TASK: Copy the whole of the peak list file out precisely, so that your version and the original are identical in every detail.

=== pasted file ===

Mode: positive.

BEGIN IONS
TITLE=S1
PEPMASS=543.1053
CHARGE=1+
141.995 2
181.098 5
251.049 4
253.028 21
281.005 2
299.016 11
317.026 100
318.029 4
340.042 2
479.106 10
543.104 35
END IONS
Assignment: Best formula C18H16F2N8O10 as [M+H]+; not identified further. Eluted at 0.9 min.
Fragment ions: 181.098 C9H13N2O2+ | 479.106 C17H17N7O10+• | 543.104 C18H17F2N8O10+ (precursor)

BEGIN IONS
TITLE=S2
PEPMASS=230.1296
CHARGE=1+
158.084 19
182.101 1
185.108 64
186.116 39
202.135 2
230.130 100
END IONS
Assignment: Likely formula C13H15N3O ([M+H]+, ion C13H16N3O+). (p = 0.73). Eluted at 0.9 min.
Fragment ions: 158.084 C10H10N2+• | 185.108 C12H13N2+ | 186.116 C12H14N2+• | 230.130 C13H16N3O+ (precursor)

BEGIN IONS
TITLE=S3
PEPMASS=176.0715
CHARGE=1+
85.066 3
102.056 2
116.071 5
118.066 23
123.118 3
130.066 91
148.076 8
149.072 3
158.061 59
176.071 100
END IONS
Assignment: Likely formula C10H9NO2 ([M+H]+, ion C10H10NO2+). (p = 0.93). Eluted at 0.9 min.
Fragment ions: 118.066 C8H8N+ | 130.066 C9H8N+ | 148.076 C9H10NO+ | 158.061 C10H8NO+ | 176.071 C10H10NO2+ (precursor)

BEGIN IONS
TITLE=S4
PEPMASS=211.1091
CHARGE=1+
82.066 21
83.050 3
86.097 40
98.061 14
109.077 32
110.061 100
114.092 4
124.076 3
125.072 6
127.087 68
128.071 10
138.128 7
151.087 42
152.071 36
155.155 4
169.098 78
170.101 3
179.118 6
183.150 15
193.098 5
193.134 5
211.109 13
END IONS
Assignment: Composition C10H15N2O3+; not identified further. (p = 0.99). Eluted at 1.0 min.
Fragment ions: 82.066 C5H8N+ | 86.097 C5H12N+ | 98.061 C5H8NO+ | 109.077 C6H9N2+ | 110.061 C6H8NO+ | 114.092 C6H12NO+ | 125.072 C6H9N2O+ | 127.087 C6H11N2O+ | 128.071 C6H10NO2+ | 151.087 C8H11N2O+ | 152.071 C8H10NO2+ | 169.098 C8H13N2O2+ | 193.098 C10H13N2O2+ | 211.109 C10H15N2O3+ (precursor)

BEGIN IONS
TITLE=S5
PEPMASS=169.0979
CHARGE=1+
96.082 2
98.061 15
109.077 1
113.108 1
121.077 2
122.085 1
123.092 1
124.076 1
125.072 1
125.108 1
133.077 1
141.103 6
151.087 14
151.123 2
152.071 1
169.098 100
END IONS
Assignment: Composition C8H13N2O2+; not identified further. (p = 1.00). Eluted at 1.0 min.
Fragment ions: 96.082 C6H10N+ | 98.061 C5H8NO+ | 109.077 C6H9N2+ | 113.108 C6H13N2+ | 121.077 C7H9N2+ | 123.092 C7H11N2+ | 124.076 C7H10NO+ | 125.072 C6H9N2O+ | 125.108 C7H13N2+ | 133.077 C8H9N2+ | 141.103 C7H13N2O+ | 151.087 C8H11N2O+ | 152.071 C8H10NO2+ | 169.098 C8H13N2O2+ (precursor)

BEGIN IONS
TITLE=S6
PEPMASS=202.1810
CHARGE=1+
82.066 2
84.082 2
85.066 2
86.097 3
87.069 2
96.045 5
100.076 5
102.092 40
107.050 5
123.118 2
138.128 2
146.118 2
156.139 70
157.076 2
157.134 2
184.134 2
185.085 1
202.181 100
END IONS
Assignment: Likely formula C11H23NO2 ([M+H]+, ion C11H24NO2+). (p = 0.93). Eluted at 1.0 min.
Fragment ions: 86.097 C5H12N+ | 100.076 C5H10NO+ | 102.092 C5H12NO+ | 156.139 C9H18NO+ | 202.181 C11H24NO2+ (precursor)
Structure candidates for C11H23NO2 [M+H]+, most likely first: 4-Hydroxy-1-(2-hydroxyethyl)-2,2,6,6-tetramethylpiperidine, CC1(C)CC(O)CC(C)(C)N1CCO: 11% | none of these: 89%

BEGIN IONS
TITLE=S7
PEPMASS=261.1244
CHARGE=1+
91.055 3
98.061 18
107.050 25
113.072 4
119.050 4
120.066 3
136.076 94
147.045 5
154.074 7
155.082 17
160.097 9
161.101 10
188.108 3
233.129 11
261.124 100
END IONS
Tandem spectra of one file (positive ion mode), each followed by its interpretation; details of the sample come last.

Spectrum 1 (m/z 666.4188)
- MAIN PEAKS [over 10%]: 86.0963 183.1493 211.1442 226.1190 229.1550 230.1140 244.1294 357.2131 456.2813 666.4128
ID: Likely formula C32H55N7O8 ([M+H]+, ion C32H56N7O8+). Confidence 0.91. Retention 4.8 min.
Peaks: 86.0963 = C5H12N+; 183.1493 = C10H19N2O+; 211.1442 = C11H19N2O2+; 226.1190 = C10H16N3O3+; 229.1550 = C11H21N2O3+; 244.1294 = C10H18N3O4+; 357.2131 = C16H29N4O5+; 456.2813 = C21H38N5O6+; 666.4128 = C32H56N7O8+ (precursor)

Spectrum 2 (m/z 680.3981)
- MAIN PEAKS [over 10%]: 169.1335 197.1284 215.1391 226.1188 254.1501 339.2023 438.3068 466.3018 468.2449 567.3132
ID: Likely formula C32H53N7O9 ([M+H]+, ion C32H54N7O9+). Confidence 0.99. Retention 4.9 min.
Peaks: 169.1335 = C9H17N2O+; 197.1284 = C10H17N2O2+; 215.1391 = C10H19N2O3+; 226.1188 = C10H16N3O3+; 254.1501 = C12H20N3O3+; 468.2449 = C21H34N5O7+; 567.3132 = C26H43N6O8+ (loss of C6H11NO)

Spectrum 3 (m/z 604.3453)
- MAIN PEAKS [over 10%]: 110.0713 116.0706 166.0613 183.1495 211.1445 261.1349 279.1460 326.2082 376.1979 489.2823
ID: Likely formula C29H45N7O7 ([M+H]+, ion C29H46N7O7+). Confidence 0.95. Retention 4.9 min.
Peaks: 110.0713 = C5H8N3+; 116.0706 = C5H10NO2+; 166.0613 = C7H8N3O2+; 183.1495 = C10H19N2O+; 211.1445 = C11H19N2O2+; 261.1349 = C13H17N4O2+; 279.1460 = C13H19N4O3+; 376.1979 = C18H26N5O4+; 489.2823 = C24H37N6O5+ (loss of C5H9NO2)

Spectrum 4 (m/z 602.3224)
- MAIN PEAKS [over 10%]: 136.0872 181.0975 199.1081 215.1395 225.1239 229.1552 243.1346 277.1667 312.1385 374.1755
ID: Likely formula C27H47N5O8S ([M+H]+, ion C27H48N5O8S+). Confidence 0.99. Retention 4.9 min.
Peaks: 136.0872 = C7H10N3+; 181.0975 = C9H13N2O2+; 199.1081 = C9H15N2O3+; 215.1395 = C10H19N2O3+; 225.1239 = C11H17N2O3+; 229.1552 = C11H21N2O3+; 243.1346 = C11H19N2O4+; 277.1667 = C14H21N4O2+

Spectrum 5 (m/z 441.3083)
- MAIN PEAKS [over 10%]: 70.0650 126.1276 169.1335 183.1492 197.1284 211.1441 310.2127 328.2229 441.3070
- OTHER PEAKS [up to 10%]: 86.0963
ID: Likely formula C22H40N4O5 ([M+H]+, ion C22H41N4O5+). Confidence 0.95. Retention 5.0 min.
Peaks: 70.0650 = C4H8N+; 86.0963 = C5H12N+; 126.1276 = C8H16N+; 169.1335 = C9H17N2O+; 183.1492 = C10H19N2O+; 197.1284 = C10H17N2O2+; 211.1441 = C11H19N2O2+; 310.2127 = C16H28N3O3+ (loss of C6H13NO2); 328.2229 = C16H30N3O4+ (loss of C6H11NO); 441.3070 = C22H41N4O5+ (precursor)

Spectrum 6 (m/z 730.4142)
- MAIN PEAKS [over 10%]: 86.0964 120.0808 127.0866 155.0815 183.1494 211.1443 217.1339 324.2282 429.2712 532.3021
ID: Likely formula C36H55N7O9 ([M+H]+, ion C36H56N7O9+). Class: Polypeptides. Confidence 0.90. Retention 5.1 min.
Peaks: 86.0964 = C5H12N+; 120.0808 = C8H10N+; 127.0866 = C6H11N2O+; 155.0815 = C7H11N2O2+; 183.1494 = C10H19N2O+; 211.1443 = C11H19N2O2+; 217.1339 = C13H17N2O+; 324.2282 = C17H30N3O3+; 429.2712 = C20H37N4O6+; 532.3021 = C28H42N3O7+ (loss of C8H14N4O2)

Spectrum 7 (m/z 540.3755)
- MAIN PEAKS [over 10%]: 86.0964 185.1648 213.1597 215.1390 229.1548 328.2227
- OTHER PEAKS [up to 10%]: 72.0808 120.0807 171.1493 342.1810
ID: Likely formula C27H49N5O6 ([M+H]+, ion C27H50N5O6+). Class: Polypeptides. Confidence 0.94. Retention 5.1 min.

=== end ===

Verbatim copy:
Mode: positive.

BEGIN IONS
TITLE=S1
PEPMASS=543.1053
CHARGE=1+
141.995 2
181.098 5
251.049 4
253.028 21
281.005 2
299.016 11
317.026 100
318.029 4
340.042 2
479.106 10
543.104 35
END IONS
Assignment: Best formula C18H16F2N8O10 as [M+H]+; not identified further. Eluted at 0.9 min.
Fragment ions: 181.098 C9H13N2O2+ | 479.106 C17H17N7O10+• | 543.104 C18H17F2N8O10+ (precursor)

BEGIN IONS
TITLE=S2
PEPMASS=230.1296
CHARGE=1+
158.084 19
182.101 1
185.108 64
186.116 39
202.135 2
230.130 100
END IONS
Assignment: Likely formula C13H15N3O ([M+H]+, ion C13H16N3O+). (p = 0.73). Eluted at 0.9 min.
Fragment ions: 158.084 C10H10N2+• | 185.108 C12H13N2+ | 186.116 C12H14N2+• | 230.130 C13H16N3O+ (precursor)

BEGIN IONS
TITLE=S3
PEPMASS=176.0715
CHARGE=1+
85.066 3
102.056 2
116.071 5
118.066 23
123.118 3
130.066 91
148.076 8
149.072 3
158.061 59
176.071 100
END IONS
Assignment: Likely formula C10H9NO2 ([M+H]+, ion C10H10NO2+). (p = 0.93). Eluted at 0.9 min.
Fragment ions: 118.066 C8H8N+ | 130.066 C9H8N+ | 148.076 C9H10NO+ | 158.061 C10H8NO+ | 176.071 C10H10NO2+ (precursor)

BEGIN IONS
TITLE=S4
PEPMASS=211.1091
CHARGE=1+
82.066 21
83.050 3
86.097 40
98.061 14
109.077 32
110.061 100
114.092 4
124.076 3
125.072 6
127.087 68
128.071 10
138.128 7
151.087 42
152.071 36
155.155 4
169.098 78
170.101 3
179.118 6
183.150 15
193.098 5
193.134 5
211.109 13
END IONS
Assignment: Composition C10H15N2O3+; not identified further. (p = 0.99). Eluted at 1.0 min.
Fragment ions: 82.066 C5H8N+ | 86.097 C5H12N+ | 98.061 C5H8NO+ | 109.077 C6H9N2+ | 110.061 C6H8NO+ | 114.092 C6H12NO+ | 125.072 C6H9N2O+ | 127.087 C6H11N2O+ | 128.071 C6H10NO2+ | 151.087 C8H11N2O+ | 152.071 C8H10NO2+ | 169.098 C8H13N2O2+ | 193.098 C10H13N2O2+ | 211.109 C10H15N2O3+ (precursor)

BEGIN IONS
TITLE=S5
PEPMASS=169.0979
CHARGE=1+
96.082 2
98.061 15
109.077 1
113.108 1
121.077 2
122.085 1
123.092 1
124.076 1
125.072 1
125.108 1
133.077 1
141.103 6
151.087 14
151.123 2
152.071 1
169.098 100
END IONS
Assignment: Composition C8H13N2O2+; not identified further. (p = 1.00). Eluted at 1.0 min.
Fragment ions: 96.082 C6H10N+ | 98.061 C5H8NO+ | 109.077 C6H9N2+ | 113.108 C6H13N2+ | 121.077 C7H9N2+ | 123.092 C7H11N2+ | 124.076 C7H10NO+ | 125.072 C6H9N2O+ | 125.108 C7H13N2+ | 133.077 C8H9N2+ | 141.103 C7H13N2O+ | 151.087 C8H11N2O+ | 152.071 C8H10NO2+ | 169.098 C8H13N2O2+ (precursor)

BEGIN IONS
TITLE=S6
PEPMASS=202.1810
CHARGE=1+
82.066 2
84.082 2
85.066 2
86.097 3
87.069 2
96.045 5
100.076 5
102.092 40
107.050 5
123.118 2
138.128 2
146.118 2
156.139 70
157.076 2
157.134 2
184.134 2
185.085 1
202.181 100
END IONS
Assignment: Likely formula C11H23NO2 ([M+H]+, ion C11H24NO2+). (p = 0.93). Eluted at 1.0 min.
Fragment ions: 86.097 C5H12N+ | 100.076 C5H10NO+ | 102.092 C5H12NO+ | 156.139 C9H18NO+ | 202.181 C11H24NO2+ (precursor)
Structure candidates for C11H23NO2 [M+H]+, most likely first: 4-Hydroxy-1-(2-hydroxyethyl)-2,2,6,6-tetramethylpiperidine, CC1(C)CC(O)CC(C)(C)N1CCO: 11% | none of these: 89%

BEGIN IONS
TITLE=S7
PEPMASS=261.1244
CHARGE=1+
91.055 3
98.061 18
107.050 25
113.072 4
119.050 4
120.066 3
136.076 94
147.045 5
154.074 7
155.082 17
160.097 9
161.101 10
188.108 3
233.129 11
261.124 100
END IONS
Tandem spectra of one file (positive ion mode), each followed by its interpretation; details of the sample come last.

Spectrum 1 (m/z 666.4188)
- MAIN PEAKS [over 10%]: 86.0963 183.1493 211.1442 226.1190 229.1550 230.1140 244.1294 357.2131 456.2813 666.4128
ID: Likely formula C32H55N7O8 ([M+H]+, ion C32H56N7O8+). Confidence 0.91. Retention 4.8 min.
Peaks: 86.0963 = C5H12N+; 183.1493 = C10H19N2O+; 211.1442 = C11H19N2O2+; 226.1190 = C10H16N3O3+; 229.1550 = C11H21N2O3+; 244.1294 = C10H18N3O4+; 357.2131 = C16H29N4O5+; 456.2813 = C21H38N5O6+; 666.4128 = C32H56N7O8+ (precursor)

Spectrum 2 (m/z 680.3981)
- MAIN PEAKS [over 10%]: 169.1335 197.1284 215.1391 226.1188 254.1501 339.2023 438.3068 466.3018 468.2449 567.3132
ID: Likely formula C32H53N7O9 ([M+H]+, ion C32H54N7O9+). Confidence 0.99. Retention 4.9 min.
Peaks: 169.1335 = C9H17N2O+; 197.1284 = C10H17N2O2+; 215.1391 = C10H19N2O3+; 226.1188 = C10H16N3O3+; 254.1501 = C12H20N3O3+; 468.2449 = C21H34N5O7+; 567.3132 = C26H43N6O8+ (loss of C6H11NO)

Spectrum 3 (m/z 604.3453)
- MAIN PEAKS [over 10%]: 110.0713 116.0706 166.0613 183.1495 211.1445 261.1349 279.1460 326.2082 376.1979 489.2823
ID: Likely formula C29H45N7O7 ([M+H]+, ion C29H46N7O7+). Confidence 0.95. Retention 4.9 min.
Peaks: 110.0713 = C5H8N3+; 116.0706 = C5H10NO2+; 166.0613 = C7H8N3O2+; 183.1495 = C10H19N2O+; 211.1445 = C11H19N2O2+; 261.1349 = C13H17N4O2+; 279.1460 = C13H19N4O3+; 376.1979 = C18H26N5O4+; 489.2823 = C24H37N6O5+ (loss of C5H9NO2)

Spectrum 4 (m/z 602.3224)
- MAIN PEAKS [over 10%]: 136.0872 181.0975 199.1081 215.1395 225.1239 229.1552 243.1346 277.1667 312.1385 374.1755
ID: Likely formula C27H47N5O8S ([M+H]+, ion C27H48N5O8S+). Confidence 0.99. Retention 4.9 min.
Peaks: 136.0872 = C7H10N3+; 181.0975 = C9H13N2O2+; 199.1081 = C9H15N2O3+; 215.1395 = C10H19N2O3+; 225.1239 = C11H17N2O3+; 229.1552 = C11H21N2O3+; 243.1346 = C11H19N2O4+; 277.1667 = C14H21N4O2+

Spectrum 5 (m/z 441.3083)
- MAIN PEAKS [over 10%]: 70.0650 126.1276 169.1335 183.1492 197.1284 211.1441 310.2127 328.2229 441.3070
- OTHER PEAKS [up to 10%]: 86.0963
ID: Likely formula C22H40N4O5 ([M+H]+, ion C22H41N4O5+). Confidence 0.95. Retention 5.0 min.
Peaks: 70.0650 = C4H8N+; 86.0963 = C5H12N+; 126.1276 = C8H16N+; 169.1335 = C9H17N2O+; 183.1492 = C10H19N2O+; 197.1284 = C10H17N2O2+; 211.1441 = C11H19N2O2+; 310.2127 = C16H28N3O3+ (loss of C6H13NO2); 328.2229 = C16H30N3O4+ (loss of C6H11NO); 441.3070 = C22H41N4O5+ (precursor)

Spectrum 6 (m/z 730.4142)
- MAIN PEAKS [over 10%]: 86.0964 120.0808 127.0866 155.0815 183.1494 211.1443 217.1339 324.2282 429.2712 532.3021
ID: Likely formula C36H55N7O9 ([M+H]+, ion C36H56N7O9+). Class: Polypeptides. Confidence 0.90. Retention 5.1 min.
Peaks: 86.0964 = C5H12N+; 120.0808 = C8H10N+; 127.0866 = C6H11N2O+; 155.0815 = C7H11N2O2+; 183.1494 = C10H19N2O+; 211.1443 = C11H19N2O2+; 217.1339 = C13H17N2O+; 324.2282 = C17H30N3O3+; 429.2712 = C20H37N4O6+; 532.3021 = C28H42N3O7+ (loss of C8H14N4O2)

Spectrum 7 (m/z 540.3755)
- MAIN PEAKS [over 10%]: 86.0964 185.1648 213.1597 215.1390 229.1548 328.2227
- OTHER PEAKS [up to 10%]: 72.0808 120.0807 171.1493 342.1810
ID: Likely formula C27H49N5O6 ([M+H]+, ion C27H50N5O6+). Class: Polypeptides. Confidence 0.94. Retention 5.1 min.